2013 WJC Review: Russia settles for bronze on home ice

By Alessandro Seren Rosso

Valeri Nichushkin - Russia

Photo: Russian forward Valeri Nichushkin was not a standout for his country at the 2013 WJC, but he did acquit himself well in his first appearance at the U-20 event (courtesy of Derek Leung/Getty Images)

Team Russia's bronze medal can be deemed as a good result on home soil, though not the result that was hoped for at the 2013 World Junior Championship. They surrendered to Sweden in the semifinals in the shoot-out, but the win over Canada in the bronze medal game surely cheered up the home crowd.

The win fulfilled the official expectation from the FHR, who set to head coach Mikhail Varnakov the task of getting a medal, but many accused Varnakov of playing too conservatively. This could actually have had some impact on Team Russia’s game, especially considering the very good offensive forwards the team featured in their lineup.

Unfortunately for the Russians, the team’s leaders weren’t as effective as Vladimir Tarasenko (STL) and Yevgeni Kuznetsov (WAS) were in previous years. Forward Nail Yakupov (EDM) did finish the tournament with eight points in seven games, but he was clearly not showing his best game. Yakupov was the captain of the team and many were expecting more from him. He had a very good bronze medal game against Canada, but not so much in the other games. It will be very interesting to see if he will make the Edmonton Oilers roster; he played very well in the KHL, but mostly in the early portion of the season.

Two leading forwards who played better than Yakupov are Nikita Kucherov (TBL) and Mikhail Grigorenko (BUF). Grigorenko scored less than Yakupov (six points in eight games), but he was more dangerous and also involved his linemates in the play much more than did Yakupov. Grigorenko will be eligible for next year's WJC, too, and if he isn't playing for the Buffalo Sabres, he will surely be the leader of Russia's team at that tournament.

Kucherov was the top goal-scorer for Russia with five tallies. The forward confirmed himself to be a great goal-scorer, so it will be interesting to see if the momentum will continue while playing for the Rouyn-Noranda Huskies in the QMJHL. Kucherov missed many games due to an injury and his participation at the WJC was even under question. But, not only did it look as though he was able to heal from his injury, but he was also able to at times carry the Russian squad on his shoulders.

Another forward, Alexander Khokhlachev (BOS) had a good tournament with five points in seven games. Immediately following the WJC, Khokhlachev announced that he was leaving Spartak Moscow of the KHL to go back to North America to play for the Windsor Spitfires of the OHL. Most likely, Khokhlachev will try to make the Boston Bruins roster next summer. The young center didn’t have great stats in his KHL stint with Spartak, with two goals and seven points in 26 regular season games, but he looked solid and the team is among the worst in that league. He has to improve his work at the face-off dot, however.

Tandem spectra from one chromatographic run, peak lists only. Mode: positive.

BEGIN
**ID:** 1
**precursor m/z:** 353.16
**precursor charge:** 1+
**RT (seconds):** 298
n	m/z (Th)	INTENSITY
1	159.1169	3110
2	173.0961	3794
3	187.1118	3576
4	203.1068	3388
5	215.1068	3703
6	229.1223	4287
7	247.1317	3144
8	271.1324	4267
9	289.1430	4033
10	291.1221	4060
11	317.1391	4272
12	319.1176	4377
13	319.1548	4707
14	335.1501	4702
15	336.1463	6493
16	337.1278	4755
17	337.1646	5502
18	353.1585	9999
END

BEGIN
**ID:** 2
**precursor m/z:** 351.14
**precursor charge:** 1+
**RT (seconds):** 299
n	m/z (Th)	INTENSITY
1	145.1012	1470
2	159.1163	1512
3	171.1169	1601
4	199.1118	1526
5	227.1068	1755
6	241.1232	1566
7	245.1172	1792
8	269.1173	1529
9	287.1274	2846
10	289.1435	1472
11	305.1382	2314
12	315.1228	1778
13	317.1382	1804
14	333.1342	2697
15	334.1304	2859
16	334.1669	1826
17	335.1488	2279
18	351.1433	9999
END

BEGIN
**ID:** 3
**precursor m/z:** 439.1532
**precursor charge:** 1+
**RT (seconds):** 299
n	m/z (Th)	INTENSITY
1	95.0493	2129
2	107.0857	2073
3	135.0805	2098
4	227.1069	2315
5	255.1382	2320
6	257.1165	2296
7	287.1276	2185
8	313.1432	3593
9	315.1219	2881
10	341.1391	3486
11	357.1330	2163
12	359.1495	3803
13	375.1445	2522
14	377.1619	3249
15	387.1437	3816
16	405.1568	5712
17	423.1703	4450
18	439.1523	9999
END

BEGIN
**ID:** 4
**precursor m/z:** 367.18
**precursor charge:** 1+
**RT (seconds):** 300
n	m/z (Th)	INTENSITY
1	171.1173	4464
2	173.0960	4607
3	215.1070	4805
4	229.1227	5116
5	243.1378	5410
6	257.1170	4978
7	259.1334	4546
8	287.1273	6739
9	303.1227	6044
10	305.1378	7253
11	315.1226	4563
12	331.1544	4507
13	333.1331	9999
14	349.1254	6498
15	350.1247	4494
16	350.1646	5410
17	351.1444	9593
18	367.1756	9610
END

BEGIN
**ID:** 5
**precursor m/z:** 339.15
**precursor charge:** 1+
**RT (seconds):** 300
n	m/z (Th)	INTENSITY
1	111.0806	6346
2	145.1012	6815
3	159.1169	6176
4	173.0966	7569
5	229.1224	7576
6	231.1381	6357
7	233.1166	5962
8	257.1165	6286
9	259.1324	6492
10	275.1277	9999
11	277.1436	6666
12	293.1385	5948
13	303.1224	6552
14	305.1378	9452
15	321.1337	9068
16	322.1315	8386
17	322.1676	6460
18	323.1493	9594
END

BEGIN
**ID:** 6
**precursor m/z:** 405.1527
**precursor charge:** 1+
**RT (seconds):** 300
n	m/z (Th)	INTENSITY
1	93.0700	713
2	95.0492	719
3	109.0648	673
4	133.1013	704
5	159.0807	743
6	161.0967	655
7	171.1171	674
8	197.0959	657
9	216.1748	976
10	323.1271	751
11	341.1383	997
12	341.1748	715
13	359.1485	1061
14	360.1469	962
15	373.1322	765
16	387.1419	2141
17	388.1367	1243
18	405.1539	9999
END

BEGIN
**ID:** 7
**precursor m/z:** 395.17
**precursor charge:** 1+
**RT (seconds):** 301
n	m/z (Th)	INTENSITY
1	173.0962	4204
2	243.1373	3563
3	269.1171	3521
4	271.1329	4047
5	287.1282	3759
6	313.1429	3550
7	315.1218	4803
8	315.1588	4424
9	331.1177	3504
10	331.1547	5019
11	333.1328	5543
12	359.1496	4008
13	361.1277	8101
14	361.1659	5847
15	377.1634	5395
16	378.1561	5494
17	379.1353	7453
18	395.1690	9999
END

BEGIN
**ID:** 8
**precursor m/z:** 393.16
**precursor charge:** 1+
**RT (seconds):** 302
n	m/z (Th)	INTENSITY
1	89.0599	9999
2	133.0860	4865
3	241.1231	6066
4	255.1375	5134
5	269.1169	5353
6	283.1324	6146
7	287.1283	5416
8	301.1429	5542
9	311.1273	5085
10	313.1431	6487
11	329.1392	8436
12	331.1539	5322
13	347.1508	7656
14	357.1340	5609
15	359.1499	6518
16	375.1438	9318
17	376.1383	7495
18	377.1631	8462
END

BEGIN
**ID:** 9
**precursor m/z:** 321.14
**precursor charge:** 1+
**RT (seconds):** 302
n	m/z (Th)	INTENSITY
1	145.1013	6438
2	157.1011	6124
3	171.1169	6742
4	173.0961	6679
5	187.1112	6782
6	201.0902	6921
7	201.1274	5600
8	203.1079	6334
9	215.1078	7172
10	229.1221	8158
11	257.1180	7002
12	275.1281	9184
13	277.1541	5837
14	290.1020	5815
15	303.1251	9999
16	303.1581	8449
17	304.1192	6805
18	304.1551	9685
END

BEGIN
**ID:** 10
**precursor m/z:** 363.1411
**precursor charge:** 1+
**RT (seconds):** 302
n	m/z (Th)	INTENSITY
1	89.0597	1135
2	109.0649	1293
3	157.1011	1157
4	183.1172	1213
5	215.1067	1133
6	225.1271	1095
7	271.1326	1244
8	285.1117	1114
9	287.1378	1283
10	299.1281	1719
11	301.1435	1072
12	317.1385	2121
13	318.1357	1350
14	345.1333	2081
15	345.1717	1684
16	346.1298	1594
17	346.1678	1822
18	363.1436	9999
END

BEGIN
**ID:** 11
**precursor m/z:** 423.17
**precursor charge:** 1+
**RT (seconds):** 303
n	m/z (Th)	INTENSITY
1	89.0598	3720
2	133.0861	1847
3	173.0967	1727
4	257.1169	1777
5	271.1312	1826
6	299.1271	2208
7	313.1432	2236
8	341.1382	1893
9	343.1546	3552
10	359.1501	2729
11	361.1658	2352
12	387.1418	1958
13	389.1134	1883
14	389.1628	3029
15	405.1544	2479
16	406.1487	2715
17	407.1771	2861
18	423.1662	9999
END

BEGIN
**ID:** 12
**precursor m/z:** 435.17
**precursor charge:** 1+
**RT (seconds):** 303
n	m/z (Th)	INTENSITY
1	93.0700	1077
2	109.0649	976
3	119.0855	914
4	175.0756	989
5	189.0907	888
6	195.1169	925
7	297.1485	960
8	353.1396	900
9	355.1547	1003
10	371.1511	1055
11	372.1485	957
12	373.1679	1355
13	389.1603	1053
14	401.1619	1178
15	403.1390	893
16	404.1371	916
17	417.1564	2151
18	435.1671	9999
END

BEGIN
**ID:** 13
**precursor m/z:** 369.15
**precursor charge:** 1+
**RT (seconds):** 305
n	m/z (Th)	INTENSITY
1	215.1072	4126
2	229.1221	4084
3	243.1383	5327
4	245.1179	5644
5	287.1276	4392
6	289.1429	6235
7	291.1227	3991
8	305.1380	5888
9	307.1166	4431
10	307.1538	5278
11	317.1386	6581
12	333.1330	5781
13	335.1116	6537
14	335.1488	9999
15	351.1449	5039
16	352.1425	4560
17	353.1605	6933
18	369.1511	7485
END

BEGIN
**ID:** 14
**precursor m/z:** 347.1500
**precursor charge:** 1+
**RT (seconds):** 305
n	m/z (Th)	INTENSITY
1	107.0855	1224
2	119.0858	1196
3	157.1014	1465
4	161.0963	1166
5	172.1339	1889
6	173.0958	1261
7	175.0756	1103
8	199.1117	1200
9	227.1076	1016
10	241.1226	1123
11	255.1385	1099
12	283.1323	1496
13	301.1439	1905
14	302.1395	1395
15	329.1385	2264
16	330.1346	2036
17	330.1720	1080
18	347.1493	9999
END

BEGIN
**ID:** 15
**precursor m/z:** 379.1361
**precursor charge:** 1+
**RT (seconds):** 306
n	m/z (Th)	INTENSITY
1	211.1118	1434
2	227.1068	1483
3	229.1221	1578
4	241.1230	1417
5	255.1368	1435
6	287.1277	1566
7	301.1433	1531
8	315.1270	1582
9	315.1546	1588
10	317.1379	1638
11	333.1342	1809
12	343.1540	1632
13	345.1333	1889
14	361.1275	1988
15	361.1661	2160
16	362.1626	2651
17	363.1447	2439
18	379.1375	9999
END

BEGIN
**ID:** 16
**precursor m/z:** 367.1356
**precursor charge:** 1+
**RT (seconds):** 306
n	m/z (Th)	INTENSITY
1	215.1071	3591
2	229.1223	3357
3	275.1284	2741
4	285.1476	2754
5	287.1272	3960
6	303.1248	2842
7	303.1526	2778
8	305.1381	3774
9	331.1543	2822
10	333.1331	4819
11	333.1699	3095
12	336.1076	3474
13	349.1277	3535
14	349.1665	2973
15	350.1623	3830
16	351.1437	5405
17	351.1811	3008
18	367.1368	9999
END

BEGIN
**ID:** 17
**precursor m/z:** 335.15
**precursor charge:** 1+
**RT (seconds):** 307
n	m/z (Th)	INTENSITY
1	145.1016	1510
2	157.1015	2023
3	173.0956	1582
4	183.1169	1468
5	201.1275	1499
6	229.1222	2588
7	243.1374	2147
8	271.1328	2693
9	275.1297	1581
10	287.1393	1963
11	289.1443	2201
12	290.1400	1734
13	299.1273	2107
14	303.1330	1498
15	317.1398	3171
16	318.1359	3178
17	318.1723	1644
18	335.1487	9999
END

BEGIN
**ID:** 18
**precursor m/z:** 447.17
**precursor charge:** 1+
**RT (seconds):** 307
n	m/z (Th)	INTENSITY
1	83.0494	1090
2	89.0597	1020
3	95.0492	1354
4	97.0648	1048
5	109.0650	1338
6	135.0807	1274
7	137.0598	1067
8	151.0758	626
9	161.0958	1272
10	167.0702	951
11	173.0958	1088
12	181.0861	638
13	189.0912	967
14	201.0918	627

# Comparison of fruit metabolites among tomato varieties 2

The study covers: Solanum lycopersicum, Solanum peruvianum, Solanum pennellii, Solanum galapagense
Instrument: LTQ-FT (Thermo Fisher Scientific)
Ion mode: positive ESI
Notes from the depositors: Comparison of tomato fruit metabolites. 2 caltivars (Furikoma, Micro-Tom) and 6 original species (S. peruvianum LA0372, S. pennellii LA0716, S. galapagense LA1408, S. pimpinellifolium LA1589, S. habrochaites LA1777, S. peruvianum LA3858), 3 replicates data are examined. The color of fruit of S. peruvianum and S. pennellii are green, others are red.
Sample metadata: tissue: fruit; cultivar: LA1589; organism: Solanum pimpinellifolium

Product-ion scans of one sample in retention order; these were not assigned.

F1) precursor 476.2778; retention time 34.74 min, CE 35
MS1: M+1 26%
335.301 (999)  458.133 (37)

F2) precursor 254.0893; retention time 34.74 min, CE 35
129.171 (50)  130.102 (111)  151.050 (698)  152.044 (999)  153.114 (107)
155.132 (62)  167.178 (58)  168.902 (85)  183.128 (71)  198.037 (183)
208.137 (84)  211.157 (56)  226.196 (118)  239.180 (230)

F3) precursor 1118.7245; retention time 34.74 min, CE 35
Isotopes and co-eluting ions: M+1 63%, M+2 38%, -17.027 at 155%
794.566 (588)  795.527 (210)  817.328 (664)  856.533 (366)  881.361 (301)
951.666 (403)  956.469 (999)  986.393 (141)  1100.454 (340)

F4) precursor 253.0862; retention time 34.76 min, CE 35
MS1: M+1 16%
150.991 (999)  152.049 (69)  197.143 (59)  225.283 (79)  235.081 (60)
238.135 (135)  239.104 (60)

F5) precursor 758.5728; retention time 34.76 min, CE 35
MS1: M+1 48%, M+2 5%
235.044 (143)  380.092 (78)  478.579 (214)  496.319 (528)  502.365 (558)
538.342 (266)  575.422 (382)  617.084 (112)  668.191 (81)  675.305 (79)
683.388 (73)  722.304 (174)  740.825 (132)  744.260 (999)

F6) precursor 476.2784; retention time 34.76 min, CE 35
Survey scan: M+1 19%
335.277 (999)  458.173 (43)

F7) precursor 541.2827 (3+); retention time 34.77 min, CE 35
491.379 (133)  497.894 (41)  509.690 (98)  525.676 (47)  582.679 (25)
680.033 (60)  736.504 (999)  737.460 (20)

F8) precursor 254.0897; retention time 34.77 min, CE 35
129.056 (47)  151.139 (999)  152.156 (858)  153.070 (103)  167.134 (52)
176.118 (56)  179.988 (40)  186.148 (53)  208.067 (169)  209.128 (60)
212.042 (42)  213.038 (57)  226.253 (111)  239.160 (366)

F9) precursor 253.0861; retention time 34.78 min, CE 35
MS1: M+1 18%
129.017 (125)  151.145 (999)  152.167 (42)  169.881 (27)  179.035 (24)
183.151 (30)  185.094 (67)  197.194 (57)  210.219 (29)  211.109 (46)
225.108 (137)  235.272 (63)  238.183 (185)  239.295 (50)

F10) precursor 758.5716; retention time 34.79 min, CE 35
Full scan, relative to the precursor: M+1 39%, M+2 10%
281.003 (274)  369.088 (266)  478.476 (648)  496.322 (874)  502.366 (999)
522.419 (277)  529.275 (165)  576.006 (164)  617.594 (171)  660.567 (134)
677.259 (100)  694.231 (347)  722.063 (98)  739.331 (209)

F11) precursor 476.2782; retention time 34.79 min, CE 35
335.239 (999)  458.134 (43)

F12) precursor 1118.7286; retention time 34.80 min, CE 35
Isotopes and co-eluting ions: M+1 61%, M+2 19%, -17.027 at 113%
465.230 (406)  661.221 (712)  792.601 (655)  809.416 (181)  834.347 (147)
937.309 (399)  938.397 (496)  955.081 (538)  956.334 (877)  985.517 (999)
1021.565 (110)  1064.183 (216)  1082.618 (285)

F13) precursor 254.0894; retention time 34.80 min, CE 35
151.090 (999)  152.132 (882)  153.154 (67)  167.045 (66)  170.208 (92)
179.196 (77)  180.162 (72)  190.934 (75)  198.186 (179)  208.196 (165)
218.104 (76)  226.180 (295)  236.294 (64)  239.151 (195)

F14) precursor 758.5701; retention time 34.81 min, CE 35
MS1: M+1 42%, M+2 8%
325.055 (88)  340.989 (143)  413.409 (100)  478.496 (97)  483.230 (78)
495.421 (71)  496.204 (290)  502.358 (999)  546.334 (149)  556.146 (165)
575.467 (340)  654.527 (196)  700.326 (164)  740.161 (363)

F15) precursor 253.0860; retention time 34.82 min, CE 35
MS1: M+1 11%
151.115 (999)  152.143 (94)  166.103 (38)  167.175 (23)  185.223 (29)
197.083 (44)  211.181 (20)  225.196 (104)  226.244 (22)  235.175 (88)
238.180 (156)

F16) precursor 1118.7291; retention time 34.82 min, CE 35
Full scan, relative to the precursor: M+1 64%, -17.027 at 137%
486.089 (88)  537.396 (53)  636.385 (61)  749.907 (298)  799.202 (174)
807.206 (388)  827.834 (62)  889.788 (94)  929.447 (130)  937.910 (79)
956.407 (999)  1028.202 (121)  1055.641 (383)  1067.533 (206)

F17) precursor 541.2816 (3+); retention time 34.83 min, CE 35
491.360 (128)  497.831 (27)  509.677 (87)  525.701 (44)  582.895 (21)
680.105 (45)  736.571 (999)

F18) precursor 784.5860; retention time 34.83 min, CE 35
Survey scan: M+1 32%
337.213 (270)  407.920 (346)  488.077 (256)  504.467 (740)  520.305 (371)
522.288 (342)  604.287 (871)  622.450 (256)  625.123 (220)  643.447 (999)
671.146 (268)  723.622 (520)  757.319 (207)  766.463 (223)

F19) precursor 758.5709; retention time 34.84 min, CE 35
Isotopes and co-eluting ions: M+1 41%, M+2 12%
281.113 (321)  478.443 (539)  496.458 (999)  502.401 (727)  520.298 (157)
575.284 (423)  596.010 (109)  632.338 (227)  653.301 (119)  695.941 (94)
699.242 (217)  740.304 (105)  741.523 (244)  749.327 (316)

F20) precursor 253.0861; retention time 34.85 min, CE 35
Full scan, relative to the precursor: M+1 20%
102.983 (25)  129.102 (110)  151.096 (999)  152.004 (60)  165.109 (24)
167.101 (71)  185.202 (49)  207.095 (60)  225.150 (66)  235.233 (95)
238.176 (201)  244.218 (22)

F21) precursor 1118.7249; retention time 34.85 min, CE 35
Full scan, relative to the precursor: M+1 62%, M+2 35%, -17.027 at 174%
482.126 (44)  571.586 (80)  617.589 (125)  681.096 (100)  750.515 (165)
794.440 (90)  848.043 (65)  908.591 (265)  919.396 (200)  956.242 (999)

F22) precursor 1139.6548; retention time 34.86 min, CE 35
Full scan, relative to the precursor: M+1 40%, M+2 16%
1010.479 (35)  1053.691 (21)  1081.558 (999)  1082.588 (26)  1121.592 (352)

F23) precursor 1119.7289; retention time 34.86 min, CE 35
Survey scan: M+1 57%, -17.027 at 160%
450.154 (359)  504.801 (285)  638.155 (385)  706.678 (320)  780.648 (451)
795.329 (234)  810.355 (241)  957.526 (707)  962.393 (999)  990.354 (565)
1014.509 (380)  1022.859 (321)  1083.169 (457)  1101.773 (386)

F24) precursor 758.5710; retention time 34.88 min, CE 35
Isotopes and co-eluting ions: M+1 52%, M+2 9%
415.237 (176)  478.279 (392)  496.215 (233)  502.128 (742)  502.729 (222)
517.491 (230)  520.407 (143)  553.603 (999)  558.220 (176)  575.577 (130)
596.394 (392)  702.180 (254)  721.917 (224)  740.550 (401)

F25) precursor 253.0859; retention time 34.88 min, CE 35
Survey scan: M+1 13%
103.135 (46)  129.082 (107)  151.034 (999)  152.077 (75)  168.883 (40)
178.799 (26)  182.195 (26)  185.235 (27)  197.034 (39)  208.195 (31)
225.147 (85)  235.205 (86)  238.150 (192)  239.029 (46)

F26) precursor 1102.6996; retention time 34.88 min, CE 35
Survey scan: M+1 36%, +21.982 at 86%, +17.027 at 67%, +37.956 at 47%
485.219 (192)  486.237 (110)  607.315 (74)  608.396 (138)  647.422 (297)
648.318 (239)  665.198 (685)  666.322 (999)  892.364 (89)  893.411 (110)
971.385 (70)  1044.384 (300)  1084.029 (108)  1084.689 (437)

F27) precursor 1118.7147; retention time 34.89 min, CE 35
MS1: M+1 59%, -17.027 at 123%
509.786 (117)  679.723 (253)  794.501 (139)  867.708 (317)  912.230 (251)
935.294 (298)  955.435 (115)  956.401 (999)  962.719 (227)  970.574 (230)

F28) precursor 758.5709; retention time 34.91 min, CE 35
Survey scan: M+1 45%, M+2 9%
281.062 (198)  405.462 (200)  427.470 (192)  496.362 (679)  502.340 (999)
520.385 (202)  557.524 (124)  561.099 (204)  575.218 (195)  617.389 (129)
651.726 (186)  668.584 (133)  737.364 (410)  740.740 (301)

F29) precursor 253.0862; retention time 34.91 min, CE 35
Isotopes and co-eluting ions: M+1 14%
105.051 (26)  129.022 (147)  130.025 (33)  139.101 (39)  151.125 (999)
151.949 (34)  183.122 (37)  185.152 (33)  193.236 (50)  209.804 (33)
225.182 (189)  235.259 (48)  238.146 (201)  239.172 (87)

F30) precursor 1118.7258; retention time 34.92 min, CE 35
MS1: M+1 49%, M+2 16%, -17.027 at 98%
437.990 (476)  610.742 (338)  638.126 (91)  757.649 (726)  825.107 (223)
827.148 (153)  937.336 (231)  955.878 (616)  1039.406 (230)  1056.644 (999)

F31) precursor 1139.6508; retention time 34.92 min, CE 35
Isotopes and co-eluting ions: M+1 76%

While talking about forwards, Valery Nichushkin definitely raised his stock for the 2013 NHL Draft. Not only did he score a beauty of a game-winning goal in the bronze medal game against Canada, but he was solid throughout the whole tournament, even if he scored just two points. He detracted from his good performance with the game penalty he was handed in the round robin game against Canada, but after the one-game ban he got back and delivered. Nichushkin is a large player with an NHL body, and this will certainly help him to adapt to the more demanding NHL game. Recently, Nichushkin scored his first KHL goal. Nichushkin still has two other WJC's in front of him.

Yaroslav Kosov (FLA) is another forward that had a good tournament, with Kosov registering four points. While he got most of his points in just one game, scoring a hat trick against Germany, Kosov worked hard during all the games and delivered a good overall performance. Maxim Shalunov (CHI) didn’t play as well as he did during the Subway Super Series and notched just two assists in six games.

On the blueline, the most prominent players were Albert Yarullin and Nikita Nesterov (TBL). Probably not drafted due to what is now called the “Russian Factor”, Yarullin scored a goal in the first three consecutive games and finished the tournament with five points. The Kazan, Russia native is an interesting two-way defenseman with good leadership qualities. Nesterov didn’t score any goals and had a couple of big mistakes, but his overall performance was definitely good and once again he showed that he is a very good junior player with excellent potential. Nesterov’s current contract will run out on April 30th.

The Russian goaltending was mostly excellent during the WJC. For the second year in a row the goaltending tandem was made up of Andrey Makarov (BUF) and Andrey Vasilevsky (TBL). Vasilevsky was probably the best of the two and he played very well during the playoff phase. Makarov did allow five goals to Team Canada during the bronze medal game, but his performance wasn’t as weak as it might appear from the statistics. Vasilevsky will be eligible for the 2014 WJC, which will be held in Sweden. He recorded his first KHL shutout in his first full KHL game. Vasilevsky had already played a couple of games as a backup, where he was able to log some good minutes before earning his first start. He will most likely be the starting goalie for Team Russia at next year's WJC. In four years, Vasilevsky played an impressive 25 games during the U-18 and U-20 WJC's, experience that few goalies from any country have had at the junior level.

Follow Alessandro Seren Rosso on Twitter @AlexSerenRosso